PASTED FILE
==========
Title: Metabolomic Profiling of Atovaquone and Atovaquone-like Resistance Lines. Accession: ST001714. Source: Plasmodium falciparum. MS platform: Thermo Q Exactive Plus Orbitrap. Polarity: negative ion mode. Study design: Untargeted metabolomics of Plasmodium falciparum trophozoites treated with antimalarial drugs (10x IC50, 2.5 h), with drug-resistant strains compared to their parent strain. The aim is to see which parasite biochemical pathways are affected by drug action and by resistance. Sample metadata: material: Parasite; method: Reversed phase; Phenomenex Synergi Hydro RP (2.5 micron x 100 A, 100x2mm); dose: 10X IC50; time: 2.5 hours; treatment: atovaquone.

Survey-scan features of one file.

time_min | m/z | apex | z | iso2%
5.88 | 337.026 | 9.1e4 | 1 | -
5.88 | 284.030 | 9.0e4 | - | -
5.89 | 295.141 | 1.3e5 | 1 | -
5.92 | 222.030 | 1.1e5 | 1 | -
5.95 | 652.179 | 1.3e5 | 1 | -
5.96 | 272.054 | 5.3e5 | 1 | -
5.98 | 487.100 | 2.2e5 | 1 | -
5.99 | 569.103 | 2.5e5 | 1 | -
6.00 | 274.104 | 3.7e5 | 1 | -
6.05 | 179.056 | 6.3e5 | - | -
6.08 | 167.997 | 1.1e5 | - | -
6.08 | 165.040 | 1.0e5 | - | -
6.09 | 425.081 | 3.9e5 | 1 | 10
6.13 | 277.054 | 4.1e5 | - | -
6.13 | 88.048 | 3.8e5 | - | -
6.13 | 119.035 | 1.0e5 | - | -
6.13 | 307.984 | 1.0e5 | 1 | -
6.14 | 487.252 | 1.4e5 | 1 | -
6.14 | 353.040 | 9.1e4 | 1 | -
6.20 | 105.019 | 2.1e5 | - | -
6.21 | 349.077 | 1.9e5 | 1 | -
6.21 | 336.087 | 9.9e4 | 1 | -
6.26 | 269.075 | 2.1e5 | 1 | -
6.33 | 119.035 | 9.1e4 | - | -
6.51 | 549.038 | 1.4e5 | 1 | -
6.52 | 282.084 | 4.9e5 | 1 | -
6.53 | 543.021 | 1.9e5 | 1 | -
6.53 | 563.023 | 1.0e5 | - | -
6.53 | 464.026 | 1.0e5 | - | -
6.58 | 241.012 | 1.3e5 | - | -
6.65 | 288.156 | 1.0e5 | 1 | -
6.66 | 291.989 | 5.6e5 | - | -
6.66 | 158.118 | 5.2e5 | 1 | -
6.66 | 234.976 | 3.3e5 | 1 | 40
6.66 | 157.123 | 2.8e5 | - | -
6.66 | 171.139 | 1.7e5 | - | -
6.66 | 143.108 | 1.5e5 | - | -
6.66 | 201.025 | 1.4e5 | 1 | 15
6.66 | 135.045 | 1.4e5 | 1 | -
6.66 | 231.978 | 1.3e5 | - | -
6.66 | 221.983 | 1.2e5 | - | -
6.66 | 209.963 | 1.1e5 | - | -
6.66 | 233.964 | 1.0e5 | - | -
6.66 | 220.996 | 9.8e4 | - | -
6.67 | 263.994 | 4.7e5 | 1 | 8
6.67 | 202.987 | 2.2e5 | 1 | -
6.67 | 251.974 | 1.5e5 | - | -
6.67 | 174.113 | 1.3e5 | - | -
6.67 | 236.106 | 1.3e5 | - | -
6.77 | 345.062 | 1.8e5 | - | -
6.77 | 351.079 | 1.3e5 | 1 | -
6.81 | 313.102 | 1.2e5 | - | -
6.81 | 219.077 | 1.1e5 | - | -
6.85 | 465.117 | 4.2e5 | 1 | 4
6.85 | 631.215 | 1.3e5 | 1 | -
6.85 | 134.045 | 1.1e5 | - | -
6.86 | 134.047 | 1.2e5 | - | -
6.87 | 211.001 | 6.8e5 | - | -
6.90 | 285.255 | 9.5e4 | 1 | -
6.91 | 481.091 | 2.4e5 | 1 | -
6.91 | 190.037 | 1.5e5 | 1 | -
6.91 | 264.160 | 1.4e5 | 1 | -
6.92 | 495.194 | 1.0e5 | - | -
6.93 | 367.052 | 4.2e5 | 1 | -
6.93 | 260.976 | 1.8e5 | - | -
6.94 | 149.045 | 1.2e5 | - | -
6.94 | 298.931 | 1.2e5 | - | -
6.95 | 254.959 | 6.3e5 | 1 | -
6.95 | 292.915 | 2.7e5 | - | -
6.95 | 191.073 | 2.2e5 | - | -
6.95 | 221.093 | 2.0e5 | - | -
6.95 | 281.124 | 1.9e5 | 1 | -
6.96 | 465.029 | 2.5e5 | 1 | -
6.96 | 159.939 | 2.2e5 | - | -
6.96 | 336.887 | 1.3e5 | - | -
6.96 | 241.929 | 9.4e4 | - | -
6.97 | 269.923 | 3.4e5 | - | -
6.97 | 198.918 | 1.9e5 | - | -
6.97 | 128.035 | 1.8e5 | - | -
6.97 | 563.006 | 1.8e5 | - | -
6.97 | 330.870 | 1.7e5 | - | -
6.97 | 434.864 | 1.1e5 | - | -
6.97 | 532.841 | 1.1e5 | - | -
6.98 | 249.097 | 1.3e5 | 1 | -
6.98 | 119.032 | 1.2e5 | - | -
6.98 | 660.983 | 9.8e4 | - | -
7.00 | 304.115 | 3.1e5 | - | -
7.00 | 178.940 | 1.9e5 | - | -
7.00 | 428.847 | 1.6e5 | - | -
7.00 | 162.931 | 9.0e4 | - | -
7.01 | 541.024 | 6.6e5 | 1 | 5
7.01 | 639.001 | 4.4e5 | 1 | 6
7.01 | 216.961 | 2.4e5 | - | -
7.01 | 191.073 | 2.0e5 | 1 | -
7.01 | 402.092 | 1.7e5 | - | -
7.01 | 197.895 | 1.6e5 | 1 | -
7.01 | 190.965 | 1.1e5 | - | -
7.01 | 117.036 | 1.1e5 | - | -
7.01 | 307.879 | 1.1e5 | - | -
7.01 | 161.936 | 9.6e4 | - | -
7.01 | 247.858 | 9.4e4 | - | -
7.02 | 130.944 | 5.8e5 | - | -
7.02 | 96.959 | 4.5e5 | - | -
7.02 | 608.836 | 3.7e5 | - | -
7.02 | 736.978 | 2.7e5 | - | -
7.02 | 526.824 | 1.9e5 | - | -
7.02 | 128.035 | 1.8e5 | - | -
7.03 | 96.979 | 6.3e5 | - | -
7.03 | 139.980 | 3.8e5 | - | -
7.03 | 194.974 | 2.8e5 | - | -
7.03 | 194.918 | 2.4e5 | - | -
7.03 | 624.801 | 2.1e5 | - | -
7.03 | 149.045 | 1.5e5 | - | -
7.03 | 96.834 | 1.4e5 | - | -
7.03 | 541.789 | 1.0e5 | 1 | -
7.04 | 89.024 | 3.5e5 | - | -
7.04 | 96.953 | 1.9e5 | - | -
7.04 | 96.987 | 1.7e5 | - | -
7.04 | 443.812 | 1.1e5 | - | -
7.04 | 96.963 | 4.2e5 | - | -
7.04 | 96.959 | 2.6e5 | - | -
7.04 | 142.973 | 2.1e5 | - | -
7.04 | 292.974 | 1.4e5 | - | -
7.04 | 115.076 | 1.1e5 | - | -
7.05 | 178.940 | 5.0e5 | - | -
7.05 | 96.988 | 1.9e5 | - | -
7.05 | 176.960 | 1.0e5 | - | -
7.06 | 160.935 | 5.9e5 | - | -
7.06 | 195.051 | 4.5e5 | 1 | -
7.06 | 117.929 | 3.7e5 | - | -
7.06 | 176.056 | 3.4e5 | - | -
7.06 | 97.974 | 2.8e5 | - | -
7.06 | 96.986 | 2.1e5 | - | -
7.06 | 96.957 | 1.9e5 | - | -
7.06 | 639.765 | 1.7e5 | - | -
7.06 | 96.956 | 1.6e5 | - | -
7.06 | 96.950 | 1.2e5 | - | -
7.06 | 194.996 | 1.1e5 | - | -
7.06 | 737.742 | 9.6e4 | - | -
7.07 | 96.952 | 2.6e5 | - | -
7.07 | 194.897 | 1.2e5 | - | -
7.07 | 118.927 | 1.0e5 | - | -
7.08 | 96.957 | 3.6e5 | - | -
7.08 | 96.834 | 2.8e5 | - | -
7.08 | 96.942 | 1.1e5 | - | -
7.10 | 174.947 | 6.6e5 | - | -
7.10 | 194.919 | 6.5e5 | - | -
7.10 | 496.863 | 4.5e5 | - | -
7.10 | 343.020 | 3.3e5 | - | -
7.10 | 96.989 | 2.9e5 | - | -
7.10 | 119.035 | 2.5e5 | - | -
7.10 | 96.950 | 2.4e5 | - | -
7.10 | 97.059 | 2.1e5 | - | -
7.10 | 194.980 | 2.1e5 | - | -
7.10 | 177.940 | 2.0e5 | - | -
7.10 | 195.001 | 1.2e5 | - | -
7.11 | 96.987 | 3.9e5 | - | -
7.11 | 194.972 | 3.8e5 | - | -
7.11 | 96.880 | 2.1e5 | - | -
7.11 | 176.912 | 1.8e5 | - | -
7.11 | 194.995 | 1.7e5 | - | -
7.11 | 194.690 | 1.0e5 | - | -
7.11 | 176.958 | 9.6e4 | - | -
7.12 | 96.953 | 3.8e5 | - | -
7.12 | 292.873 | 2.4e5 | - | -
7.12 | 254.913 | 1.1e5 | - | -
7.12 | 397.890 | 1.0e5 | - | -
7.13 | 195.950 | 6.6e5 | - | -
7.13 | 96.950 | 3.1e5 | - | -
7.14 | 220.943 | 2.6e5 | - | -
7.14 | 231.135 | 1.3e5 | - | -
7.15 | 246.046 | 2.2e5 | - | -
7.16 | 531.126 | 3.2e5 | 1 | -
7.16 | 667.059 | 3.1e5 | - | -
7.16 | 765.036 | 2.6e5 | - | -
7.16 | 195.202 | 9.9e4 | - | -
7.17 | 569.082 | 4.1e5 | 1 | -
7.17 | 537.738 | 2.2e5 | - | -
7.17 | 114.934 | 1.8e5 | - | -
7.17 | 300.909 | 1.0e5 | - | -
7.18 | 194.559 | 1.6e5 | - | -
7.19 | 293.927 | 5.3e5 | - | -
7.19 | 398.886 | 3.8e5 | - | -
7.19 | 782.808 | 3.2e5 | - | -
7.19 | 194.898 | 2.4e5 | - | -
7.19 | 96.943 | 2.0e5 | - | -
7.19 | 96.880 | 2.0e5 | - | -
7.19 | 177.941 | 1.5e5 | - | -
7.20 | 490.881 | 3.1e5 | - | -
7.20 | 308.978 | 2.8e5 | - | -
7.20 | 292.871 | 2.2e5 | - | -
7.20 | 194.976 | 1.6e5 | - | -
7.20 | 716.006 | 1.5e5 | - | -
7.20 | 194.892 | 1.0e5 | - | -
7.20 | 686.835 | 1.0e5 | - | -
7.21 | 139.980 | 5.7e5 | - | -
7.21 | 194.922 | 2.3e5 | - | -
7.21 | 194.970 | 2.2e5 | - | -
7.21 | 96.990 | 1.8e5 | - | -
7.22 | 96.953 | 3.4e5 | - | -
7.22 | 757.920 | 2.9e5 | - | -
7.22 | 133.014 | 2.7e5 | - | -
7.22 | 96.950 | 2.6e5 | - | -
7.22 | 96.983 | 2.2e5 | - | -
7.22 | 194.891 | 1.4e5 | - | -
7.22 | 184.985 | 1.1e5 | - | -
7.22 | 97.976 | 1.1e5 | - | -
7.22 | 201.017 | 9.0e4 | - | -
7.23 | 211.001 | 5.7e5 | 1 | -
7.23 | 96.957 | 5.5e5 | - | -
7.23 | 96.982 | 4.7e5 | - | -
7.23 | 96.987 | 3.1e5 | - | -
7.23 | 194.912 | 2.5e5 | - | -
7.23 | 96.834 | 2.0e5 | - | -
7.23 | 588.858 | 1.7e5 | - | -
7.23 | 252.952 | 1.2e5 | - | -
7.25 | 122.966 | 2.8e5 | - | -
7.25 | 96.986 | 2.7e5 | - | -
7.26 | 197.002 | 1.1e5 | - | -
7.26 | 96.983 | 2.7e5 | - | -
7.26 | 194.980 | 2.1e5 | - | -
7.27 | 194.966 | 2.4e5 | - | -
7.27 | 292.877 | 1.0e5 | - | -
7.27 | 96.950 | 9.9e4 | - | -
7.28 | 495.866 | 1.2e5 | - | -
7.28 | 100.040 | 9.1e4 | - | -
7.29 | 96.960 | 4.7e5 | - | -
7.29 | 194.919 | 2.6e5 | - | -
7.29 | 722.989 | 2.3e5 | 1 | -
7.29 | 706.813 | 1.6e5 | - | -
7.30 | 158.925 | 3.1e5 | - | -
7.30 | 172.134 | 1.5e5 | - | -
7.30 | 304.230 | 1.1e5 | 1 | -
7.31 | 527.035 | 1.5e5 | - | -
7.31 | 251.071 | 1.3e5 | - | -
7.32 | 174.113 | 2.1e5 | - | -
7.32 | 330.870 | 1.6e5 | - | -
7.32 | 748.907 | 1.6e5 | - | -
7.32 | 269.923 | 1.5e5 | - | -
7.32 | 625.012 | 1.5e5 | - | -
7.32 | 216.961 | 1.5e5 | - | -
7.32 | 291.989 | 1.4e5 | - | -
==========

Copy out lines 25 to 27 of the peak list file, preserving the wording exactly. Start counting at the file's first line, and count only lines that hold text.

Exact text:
6.21 | 336.087 | 9.9e4 | 1 | -
6.26 | 269.075 | 2.1e5 | 1 | -
6.33 | 119.035 | 9.1e4 | - | -